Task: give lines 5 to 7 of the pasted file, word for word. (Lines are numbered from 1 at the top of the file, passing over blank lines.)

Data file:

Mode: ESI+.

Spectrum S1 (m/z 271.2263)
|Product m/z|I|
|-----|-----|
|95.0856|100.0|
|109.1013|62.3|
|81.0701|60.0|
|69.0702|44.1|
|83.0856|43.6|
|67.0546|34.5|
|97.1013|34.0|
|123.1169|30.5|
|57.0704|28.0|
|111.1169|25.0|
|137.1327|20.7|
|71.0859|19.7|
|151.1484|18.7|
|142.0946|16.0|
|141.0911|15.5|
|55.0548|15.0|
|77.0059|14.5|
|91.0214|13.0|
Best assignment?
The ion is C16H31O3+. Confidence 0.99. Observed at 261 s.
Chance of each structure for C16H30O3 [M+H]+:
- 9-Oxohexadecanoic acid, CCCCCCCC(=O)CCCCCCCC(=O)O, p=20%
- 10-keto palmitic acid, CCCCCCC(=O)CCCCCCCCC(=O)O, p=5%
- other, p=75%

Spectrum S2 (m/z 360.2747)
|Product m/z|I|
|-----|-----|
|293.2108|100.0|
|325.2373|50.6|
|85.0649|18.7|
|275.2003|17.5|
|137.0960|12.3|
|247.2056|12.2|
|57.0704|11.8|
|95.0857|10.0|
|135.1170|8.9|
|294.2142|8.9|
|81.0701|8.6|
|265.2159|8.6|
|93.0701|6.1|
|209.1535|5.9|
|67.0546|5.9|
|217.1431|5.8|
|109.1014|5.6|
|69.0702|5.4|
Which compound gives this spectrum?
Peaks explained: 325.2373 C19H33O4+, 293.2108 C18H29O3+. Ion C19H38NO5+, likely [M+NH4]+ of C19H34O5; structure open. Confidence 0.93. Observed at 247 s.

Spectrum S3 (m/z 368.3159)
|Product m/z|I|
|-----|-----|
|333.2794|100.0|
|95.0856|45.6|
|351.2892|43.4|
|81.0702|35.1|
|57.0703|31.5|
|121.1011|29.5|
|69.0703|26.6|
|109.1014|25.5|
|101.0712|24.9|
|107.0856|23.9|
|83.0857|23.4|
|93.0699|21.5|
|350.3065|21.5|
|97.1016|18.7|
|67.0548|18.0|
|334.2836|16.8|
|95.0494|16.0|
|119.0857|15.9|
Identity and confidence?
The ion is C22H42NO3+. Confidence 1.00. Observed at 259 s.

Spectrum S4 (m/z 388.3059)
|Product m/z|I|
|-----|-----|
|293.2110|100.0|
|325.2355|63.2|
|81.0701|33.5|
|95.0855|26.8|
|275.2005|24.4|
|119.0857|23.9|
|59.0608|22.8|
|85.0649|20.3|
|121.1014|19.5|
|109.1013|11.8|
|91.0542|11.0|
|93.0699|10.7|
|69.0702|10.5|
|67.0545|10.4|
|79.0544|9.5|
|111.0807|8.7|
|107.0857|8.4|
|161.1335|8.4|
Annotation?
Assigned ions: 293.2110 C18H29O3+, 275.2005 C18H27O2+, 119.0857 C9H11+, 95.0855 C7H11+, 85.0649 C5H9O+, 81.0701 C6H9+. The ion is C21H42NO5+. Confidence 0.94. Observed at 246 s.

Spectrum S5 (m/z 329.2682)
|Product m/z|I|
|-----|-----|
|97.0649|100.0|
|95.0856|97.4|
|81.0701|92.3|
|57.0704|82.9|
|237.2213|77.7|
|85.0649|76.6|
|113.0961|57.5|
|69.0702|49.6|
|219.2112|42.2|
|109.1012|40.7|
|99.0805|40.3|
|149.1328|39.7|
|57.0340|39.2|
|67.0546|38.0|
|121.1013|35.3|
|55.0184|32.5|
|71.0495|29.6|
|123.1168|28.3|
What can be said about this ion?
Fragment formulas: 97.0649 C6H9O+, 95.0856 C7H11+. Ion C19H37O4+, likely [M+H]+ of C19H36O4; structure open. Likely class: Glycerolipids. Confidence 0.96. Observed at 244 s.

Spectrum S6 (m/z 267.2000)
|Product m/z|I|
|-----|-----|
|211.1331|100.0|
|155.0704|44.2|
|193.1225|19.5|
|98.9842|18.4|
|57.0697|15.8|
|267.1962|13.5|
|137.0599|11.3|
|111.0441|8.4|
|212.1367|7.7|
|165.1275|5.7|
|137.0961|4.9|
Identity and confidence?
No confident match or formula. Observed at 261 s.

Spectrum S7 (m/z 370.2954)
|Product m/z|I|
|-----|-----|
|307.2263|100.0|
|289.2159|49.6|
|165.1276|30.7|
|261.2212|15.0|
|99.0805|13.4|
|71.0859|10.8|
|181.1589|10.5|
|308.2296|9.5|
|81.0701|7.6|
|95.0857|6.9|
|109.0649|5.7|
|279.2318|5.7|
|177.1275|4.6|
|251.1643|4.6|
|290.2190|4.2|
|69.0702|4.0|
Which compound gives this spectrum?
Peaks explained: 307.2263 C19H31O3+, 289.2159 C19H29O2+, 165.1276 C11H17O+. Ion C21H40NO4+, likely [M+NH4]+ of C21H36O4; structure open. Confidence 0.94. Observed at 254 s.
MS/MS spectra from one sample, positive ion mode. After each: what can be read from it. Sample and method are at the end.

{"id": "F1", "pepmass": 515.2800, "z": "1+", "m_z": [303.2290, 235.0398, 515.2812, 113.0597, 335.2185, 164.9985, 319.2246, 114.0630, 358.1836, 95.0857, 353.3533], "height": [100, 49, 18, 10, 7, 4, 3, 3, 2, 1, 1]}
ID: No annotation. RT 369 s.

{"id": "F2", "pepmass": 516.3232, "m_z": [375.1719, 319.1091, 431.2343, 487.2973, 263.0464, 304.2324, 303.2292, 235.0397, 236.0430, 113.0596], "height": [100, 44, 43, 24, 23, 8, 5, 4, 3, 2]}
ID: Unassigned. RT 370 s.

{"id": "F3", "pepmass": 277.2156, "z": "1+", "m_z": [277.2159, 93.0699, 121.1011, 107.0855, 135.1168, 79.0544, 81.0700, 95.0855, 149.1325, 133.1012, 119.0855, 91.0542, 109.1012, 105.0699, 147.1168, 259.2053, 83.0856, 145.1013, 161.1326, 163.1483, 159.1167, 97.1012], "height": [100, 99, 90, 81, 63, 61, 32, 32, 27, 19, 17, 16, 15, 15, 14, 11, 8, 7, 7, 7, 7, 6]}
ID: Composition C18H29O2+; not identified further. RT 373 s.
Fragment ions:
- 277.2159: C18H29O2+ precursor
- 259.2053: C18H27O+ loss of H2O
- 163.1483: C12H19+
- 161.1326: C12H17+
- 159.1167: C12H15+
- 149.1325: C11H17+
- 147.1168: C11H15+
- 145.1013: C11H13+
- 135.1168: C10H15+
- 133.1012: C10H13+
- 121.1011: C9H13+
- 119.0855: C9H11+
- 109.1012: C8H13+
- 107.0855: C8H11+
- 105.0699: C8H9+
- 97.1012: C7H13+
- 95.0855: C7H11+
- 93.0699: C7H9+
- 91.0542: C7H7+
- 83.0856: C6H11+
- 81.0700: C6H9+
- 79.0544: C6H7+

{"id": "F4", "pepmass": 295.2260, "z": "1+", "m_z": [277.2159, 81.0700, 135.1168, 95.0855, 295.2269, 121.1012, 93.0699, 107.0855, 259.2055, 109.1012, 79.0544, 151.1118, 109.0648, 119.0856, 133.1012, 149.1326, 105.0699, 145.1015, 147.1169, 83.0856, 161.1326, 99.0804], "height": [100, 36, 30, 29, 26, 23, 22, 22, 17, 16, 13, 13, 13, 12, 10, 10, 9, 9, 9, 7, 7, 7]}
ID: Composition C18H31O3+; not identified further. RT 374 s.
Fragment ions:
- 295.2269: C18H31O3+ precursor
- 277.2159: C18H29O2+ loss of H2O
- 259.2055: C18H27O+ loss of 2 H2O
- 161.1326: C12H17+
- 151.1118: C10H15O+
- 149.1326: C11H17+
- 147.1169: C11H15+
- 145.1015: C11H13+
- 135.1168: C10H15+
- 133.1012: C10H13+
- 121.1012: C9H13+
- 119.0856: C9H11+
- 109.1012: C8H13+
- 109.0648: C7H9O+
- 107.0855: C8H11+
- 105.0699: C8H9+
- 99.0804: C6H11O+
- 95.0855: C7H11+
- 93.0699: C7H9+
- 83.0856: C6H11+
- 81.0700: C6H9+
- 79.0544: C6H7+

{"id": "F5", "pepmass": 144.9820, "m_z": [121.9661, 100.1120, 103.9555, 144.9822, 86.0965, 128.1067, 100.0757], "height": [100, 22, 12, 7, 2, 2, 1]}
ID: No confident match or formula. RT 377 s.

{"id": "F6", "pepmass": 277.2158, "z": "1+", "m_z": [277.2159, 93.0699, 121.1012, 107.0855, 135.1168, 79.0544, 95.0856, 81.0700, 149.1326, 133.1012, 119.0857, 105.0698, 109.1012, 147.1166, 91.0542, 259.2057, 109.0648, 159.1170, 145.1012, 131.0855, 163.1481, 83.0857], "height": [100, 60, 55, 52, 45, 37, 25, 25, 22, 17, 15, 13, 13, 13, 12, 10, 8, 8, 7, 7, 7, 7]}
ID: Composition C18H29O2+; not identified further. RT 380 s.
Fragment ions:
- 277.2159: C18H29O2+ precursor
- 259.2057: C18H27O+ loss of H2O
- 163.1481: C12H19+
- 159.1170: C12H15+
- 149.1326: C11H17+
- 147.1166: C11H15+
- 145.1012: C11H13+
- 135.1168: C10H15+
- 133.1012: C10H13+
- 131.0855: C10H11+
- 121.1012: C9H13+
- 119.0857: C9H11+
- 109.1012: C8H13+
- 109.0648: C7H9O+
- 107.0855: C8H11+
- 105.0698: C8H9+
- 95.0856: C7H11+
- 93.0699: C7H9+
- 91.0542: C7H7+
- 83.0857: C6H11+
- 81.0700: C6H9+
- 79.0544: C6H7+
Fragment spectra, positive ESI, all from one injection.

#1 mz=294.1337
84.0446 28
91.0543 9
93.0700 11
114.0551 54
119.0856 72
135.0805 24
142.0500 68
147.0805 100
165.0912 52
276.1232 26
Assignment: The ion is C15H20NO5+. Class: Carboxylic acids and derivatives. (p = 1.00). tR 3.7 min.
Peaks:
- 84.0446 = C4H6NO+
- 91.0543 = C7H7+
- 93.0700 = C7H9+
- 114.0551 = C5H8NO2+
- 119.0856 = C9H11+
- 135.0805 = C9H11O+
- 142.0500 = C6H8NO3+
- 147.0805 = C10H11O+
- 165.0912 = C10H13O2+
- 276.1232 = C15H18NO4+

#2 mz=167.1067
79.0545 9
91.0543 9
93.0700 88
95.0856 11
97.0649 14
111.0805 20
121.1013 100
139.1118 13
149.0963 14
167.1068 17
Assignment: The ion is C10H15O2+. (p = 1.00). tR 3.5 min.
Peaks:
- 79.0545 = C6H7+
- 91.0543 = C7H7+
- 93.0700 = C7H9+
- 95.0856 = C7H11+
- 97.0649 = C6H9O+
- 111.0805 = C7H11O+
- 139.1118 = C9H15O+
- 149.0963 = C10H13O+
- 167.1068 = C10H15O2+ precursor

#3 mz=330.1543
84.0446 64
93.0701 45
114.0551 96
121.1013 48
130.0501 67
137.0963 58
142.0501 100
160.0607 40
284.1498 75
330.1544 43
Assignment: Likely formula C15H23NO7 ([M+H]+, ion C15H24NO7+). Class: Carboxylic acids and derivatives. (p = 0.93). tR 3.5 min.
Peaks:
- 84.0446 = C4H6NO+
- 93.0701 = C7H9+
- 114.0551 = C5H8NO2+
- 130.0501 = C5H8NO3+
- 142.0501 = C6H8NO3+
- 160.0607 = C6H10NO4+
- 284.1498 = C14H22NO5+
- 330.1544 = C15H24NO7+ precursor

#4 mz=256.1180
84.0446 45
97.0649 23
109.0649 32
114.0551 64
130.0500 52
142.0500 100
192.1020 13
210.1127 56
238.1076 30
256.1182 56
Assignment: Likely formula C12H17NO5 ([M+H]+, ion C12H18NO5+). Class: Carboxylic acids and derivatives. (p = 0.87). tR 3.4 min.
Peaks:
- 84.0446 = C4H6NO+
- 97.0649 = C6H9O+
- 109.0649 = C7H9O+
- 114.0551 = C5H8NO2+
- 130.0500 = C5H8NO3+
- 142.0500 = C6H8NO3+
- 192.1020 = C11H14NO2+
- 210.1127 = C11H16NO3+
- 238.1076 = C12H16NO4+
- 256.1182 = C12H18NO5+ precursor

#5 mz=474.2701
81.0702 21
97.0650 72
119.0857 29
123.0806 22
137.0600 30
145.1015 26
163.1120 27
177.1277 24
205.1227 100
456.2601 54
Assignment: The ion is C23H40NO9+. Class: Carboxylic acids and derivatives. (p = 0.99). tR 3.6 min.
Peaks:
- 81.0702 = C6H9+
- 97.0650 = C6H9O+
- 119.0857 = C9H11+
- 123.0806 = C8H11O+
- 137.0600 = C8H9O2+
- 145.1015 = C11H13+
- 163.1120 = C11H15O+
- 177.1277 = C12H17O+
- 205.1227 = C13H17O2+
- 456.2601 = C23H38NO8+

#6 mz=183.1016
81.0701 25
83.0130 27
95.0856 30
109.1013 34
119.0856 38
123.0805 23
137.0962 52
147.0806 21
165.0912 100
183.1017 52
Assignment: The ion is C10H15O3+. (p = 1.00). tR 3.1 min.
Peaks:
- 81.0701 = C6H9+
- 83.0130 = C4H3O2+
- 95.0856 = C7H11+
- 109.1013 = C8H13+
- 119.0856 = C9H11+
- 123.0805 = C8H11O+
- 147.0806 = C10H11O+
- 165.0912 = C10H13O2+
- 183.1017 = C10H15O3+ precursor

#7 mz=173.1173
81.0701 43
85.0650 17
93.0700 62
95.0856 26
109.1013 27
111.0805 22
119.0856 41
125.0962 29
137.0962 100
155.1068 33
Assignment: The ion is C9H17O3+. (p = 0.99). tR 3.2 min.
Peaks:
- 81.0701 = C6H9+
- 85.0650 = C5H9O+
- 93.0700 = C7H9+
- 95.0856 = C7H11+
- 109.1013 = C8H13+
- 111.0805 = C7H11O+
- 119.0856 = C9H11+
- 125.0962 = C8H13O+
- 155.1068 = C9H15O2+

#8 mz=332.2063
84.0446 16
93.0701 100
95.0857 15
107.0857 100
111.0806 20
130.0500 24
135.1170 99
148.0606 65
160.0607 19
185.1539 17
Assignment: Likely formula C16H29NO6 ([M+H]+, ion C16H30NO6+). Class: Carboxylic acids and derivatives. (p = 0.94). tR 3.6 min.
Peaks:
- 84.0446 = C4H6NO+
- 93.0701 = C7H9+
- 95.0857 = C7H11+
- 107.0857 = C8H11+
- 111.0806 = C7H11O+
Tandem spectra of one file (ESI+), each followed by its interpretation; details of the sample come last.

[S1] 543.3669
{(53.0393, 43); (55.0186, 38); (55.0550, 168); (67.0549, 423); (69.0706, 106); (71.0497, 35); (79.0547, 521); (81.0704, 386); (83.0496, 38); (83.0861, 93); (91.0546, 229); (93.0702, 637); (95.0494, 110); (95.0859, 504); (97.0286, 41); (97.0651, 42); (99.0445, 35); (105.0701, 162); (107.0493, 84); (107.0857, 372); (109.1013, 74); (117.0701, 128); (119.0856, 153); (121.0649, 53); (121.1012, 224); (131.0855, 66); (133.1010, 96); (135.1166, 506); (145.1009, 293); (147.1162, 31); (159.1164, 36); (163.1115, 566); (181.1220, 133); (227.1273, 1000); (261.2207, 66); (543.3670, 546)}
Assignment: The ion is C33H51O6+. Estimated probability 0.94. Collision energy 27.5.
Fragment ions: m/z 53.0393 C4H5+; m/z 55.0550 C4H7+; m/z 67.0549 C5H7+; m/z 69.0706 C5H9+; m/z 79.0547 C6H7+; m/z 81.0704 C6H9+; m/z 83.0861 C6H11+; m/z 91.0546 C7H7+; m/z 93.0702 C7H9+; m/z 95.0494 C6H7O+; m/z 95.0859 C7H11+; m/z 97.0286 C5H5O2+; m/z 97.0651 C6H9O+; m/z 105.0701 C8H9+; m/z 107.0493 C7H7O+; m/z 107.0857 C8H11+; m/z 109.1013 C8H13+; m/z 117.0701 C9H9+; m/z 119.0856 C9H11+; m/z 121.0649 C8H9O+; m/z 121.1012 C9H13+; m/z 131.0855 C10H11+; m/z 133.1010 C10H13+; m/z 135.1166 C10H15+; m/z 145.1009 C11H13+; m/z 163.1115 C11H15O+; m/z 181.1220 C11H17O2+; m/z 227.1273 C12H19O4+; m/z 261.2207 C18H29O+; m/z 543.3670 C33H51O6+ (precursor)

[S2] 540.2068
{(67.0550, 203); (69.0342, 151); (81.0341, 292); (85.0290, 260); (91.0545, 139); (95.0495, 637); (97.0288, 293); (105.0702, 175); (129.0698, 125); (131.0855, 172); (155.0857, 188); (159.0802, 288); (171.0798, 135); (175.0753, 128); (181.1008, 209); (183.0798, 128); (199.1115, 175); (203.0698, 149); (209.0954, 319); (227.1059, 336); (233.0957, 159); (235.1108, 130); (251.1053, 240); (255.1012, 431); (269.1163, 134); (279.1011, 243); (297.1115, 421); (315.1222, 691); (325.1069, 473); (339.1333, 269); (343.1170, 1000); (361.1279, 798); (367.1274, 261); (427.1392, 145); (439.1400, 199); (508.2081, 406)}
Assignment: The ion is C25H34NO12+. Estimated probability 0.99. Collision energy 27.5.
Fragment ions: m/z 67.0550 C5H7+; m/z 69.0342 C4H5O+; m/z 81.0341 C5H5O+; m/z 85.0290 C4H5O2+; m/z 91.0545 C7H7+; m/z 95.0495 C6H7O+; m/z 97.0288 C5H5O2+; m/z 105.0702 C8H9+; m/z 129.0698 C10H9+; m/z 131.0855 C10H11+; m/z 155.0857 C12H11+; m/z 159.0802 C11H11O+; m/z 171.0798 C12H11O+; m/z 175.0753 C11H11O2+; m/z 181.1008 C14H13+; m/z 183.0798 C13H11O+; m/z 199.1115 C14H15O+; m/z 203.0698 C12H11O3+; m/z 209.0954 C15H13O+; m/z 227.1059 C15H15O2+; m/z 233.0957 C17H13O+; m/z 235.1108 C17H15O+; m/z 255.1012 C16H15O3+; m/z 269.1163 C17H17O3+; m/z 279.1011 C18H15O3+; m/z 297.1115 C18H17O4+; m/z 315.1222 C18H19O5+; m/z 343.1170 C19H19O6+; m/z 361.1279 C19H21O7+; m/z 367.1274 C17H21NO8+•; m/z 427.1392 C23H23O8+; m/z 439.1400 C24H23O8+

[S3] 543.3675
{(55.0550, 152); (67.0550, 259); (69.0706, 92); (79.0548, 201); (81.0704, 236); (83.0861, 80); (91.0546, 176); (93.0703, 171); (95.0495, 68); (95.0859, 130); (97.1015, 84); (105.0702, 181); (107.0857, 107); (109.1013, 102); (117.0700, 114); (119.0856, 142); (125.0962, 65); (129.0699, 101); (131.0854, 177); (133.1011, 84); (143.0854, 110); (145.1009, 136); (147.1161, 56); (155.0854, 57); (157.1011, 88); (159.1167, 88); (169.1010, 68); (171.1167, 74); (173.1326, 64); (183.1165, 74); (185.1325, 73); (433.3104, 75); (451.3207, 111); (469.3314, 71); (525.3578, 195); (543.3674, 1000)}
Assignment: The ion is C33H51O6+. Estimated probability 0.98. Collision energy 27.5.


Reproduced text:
|95.0856|100.0|
|109.1013|62.3|
|81.0701|60.0|